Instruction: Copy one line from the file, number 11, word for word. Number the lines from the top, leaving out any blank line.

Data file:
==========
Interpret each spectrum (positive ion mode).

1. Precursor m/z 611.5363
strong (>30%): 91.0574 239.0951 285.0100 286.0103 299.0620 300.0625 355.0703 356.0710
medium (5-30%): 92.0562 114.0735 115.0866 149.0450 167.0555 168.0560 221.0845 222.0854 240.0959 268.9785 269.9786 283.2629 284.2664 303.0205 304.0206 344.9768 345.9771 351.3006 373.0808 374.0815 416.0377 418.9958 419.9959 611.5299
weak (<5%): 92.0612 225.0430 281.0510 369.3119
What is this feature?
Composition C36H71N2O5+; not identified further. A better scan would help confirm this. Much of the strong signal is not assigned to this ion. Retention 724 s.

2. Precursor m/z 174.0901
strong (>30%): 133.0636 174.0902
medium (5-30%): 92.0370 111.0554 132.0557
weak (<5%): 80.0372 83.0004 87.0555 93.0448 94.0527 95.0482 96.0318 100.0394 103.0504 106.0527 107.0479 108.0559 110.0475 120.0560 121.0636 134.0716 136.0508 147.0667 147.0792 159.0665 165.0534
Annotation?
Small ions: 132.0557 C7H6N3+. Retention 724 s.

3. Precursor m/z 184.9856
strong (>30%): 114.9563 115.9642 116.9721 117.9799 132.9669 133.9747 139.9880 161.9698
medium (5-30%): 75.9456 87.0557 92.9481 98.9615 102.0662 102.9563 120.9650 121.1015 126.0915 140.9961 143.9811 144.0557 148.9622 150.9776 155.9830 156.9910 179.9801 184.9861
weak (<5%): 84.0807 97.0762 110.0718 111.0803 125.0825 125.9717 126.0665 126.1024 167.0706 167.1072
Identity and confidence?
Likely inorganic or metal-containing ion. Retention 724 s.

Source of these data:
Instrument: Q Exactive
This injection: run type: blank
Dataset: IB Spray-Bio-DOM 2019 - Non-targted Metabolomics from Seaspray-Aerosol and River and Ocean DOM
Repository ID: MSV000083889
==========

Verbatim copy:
weak (<5%): 80.0372 83.0004 87.0555 93.0448 94.0527 95.0482 96.0318 100.0394 103.0504 106.0527 107.0479 108.0559 110.0475 120.0560 121.0636 134.0716 136.0508 147.0667 147.0792 159.0665 165.0534